“I have always loved horses,” Vicke explains pragmatically, “but returning to Blommeröd was never part of my plan until I was 42 and pregnant with my second child, Carl Philip.”

Vicke’s father certainly came to appreciate his daughter’s tenacity when she returned to help him maintain Blommeröd in 1991. Back then, Vicke took charge of the stallions while her father looked after the precious mares but today she handles every aspect of the estate.

“Training horses and men takes a lot of hard work,” insists Vicke with her contagious smile. “People think I am some kind princess, just sitting up here eating chocolates, but horses are high maintenance creatures and I do most of the work myself since I am too impatient to teach someone else to do things my way.”

This includes keeping not only horses, but also visitors feeling pampered and well fed. A passion for food runs in the family and Vicke herself does all the cooking for the guesthouse restaurant and for the many catered events held on the estate including weddings by the lake, lavish birthday soirees in the authentic Bedouin tent and the star-studded Scandinavian Open Championships for Arabian horses.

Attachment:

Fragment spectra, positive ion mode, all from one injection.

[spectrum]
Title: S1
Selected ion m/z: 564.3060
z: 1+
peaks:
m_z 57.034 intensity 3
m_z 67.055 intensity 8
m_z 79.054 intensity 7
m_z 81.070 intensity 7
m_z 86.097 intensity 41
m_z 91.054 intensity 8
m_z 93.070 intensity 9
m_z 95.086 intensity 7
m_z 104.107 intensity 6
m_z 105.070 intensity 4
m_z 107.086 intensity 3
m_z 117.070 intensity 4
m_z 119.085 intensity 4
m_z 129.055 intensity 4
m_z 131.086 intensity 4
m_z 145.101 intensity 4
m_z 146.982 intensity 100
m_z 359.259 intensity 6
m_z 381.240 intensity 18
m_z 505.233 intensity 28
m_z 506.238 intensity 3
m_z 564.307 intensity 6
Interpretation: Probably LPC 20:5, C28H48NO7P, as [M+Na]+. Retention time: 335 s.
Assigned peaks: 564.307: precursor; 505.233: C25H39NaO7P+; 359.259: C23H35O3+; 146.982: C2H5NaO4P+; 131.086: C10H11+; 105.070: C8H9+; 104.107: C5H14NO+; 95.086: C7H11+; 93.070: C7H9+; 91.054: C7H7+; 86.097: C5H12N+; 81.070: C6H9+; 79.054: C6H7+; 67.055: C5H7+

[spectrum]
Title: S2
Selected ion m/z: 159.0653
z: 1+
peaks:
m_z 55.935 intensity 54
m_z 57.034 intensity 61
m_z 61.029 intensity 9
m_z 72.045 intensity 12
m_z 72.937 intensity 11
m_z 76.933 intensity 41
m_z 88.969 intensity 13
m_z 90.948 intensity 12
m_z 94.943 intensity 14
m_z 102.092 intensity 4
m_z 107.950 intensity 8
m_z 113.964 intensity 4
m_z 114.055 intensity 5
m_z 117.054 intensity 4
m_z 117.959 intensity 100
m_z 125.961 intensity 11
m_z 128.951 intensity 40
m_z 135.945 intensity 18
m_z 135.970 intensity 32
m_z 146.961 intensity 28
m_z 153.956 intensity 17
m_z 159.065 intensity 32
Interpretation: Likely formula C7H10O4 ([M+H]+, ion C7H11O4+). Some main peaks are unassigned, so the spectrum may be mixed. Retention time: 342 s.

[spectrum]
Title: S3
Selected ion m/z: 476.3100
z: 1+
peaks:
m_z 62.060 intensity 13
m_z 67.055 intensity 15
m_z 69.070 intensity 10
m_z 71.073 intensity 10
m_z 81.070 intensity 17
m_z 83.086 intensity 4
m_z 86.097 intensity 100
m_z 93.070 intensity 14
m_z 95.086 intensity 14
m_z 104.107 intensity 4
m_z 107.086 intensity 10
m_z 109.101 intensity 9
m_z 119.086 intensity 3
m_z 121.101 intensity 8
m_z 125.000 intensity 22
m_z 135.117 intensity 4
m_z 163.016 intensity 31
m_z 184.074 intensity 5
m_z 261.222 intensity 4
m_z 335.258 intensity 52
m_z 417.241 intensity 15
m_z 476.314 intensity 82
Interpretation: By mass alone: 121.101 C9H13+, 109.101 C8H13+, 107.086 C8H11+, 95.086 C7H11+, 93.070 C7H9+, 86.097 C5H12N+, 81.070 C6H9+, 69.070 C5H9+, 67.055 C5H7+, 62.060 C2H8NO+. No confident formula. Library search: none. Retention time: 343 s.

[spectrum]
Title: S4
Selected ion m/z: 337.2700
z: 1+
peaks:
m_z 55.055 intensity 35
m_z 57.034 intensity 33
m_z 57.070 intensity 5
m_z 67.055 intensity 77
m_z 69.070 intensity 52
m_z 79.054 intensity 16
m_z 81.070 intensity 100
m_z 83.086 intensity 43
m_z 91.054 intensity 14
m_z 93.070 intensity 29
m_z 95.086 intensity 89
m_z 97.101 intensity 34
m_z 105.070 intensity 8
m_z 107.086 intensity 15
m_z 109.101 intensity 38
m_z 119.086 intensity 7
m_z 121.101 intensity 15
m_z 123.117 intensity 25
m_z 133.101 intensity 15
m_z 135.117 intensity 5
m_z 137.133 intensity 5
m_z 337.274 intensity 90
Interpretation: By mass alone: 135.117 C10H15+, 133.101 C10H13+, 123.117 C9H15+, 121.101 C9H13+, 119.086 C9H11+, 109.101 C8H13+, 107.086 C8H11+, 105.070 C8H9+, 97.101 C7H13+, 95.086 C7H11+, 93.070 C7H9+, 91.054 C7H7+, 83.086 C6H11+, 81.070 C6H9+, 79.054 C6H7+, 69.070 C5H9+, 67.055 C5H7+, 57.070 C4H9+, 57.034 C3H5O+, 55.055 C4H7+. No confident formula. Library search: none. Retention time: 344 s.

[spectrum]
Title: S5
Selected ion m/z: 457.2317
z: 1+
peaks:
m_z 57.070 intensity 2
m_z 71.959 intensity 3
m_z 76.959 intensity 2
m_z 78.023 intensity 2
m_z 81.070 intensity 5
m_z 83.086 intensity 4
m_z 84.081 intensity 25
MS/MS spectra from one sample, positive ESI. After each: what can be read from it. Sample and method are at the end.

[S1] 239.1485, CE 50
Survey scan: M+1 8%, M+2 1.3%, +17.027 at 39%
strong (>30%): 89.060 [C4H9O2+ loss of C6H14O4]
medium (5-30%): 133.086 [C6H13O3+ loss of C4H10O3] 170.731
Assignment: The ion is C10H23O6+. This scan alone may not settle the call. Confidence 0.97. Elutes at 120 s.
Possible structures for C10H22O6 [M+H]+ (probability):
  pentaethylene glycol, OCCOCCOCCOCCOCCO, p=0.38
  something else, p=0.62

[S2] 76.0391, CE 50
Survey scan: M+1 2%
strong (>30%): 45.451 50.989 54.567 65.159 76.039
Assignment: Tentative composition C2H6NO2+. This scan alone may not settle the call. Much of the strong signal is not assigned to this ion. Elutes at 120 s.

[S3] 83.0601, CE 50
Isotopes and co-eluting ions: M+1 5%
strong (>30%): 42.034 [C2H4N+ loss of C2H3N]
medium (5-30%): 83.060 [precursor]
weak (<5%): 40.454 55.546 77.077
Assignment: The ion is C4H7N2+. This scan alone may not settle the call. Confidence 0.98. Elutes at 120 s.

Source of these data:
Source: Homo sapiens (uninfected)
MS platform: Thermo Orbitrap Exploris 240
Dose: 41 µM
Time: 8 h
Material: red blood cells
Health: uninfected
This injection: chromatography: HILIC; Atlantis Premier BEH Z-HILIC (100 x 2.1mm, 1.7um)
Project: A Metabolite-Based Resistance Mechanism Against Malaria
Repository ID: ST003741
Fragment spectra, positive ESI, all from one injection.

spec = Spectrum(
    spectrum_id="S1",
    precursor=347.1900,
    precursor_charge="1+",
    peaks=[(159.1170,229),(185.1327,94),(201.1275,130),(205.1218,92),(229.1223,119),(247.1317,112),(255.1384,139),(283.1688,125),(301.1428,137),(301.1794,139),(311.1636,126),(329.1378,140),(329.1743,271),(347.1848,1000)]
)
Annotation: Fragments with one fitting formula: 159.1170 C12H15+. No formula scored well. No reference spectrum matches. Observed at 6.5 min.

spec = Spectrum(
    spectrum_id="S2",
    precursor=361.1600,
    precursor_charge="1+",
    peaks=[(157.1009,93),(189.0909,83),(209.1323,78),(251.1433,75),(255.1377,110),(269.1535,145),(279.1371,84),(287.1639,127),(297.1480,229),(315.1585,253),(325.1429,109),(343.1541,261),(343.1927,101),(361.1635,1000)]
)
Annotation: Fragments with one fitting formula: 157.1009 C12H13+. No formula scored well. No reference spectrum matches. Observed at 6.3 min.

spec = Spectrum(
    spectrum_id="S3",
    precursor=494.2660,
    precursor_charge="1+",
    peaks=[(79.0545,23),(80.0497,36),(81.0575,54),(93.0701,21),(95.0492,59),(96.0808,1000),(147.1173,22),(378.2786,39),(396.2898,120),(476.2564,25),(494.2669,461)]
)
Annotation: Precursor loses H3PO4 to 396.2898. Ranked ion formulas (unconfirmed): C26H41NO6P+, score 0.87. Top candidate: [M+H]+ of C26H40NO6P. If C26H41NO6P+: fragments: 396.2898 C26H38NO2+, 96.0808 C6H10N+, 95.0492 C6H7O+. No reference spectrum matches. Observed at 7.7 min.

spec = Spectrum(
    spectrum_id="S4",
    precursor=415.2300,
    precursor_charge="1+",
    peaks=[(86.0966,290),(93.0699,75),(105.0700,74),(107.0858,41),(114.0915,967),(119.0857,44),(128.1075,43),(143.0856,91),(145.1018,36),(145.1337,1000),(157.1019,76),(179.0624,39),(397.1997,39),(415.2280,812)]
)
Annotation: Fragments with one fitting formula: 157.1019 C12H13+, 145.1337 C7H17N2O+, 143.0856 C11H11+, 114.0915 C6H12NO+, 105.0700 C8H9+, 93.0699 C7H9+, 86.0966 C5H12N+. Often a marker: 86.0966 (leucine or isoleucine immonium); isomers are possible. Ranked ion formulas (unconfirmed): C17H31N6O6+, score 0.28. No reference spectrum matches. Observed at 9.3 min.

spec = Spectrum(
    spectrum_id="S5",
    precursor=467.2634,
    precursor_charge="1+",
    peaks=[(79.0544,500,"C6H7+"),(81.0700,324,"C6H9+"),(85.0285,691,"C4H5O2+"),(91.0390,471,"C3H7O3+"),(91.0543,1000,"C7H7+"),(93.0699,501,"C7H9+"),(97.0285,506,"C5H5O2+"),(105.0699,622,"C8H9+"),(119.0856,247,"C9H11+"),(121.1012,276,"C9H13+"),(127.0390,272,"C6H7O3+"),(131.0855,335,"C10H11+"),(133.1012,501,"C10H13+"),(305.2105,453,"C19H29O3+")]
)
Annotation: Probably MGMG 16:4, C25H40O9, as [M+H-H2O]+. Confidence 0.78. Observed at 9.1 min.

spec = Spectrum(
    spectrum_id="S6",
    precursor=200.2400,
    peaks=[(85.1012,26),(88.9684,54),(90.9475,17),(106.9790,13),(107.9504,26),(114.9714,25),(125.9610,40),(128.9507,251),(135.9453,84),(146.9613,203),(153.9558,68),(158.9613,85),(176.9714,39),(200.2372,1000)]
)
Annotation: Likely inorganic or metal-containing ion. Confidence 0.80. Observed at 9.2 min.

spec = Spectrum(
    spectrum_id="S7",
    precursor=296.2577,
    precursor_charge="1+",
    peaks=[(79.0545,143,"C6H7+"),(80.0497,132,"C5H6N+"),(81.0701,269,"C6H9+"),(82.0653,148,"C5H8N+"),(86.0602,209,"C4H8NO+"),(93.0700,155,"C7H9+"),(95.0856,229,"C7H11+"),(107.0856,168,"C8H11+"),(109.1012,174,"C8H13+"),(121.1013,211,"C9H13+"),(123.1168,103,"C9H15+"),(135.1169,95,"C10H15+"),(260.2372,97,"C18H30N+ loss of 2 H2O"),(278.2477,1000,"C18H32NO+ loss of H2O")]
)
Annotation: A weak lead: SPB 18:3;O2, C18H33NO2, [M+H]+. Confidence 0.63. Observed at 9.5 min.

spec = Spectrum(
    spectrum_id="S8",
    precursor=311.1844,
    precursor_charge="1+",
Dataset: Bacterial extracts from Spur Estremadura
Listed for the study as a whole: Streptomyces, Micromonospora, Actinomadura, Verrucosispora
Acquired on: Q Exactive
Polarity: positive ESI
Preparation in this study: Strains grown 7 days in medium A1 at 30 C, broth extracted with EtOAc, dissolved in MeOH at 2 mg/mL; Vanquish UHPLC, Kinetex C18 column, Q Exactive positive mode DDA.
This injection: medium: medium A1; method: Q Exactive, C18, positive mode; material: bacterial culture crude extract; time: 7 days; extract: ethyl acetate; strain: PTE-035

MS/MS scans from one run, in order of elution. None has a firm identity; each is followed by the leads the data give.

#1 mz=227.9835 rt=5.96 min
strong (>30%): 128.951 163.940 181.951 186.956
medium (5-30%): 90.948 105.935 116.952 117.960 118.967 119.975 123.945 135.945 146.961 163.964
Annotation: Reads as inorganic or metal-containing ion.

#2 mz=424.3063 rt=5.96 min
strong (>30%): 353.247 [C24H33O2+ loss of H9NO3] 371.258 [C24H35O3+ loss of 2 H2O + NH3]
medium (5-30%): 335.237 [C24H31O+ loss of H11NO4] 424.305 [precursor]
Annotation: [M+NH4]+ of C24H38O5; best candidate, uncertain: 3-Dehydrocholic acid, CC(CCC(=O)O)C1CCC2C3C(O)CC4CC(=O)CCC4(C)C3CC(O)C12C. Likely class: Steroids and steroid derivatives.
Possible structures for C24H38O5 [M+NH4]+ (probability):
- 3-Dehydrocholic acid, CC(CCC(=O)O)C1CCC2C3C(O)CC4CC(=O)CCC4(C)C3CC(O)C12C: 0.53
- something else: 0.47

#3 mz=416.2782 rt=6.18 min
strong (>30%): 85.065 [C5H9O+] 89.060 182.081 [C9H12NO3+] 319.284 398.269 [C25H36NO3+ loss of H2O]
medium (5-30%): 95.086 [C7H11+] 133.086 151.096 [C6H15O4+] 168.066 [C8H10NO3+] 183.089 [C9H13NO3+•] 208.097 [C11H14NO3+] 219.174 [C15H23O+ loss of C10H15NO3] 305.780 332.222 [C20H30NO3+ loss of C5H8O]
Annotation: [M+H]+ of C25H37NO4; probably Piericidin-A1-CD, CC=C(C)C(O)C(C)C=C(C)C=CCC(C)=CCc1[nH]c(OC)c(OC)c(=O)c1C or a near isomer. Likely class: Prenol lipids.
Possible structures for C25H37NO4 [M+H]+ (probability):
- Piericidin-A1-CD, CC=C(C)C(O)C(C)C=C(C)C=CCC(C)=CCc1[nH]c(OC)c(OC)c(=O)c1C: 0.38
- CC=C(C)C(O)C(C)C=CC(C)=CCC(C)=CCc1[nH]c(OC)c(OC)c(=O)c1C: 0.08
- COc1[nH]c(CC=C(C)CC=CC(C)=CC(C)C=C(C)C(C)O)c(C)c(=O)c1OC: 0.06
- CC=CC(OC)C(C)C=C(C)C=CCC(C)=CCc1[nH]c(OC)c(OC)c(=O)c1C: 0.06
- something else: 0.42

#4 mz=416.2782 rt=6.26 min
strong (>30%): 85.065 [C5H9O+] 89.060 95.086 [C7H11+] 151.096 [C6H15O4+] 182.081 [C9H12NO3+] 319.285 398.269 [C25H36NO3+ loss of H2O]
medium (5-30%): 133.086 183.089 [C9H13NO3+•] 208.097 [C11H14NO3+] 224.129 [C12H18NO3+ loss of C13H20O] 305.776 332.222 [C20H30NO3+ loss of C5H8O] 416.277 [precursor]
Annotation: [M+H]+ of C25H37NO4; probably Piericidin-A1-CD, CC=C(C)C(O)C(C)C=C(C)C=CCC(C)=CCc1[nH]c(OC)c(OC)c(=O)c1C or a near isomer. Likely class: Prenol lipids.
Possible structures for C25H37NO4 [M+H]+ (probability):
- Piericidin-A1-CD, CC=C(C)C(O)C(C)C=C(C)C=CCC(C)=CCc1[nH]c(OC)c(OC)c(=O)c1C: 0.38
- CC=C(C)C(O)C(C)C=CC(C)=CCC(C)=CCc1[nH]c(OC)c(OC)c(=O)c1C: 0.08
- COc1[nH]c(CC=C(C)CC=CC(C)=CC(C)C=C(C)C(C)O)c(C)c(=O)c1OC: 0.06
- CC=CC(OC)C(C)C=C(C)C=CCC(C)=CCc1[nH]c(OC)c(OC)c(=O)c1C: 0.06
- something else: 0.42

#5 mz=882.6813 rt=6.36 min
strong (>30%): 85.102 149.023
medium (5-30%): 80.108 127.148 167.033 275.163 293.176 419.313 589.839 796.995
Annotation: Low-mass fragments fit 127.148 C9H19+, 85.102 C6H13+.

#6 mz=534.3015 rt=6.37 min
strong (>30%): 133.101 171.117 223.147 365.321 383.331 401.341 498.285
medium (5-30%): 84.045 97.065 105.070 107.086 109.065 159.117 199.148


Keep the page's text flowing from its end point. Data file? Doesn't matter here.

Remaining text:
Drinkers of the wind
The horses you will see at Vicke’s Blommeröd are living history. Arabian thoroughbreds are known as “the first breed” and their story stretches back thousands of years to origins as the ancient desert horse of nomadic Bedouins. Arabian horses were kept in the Bedouin tents alongside the children and they became important members of the family, developing a profound closeness to humans and the will to please them, which is a rare trait in animals.

“Only the most gentle and obedient horses were allowed to reproduce, so today’s Arabian horses are incredibly receptive, sensitive and easy to teach,” Vicke explains.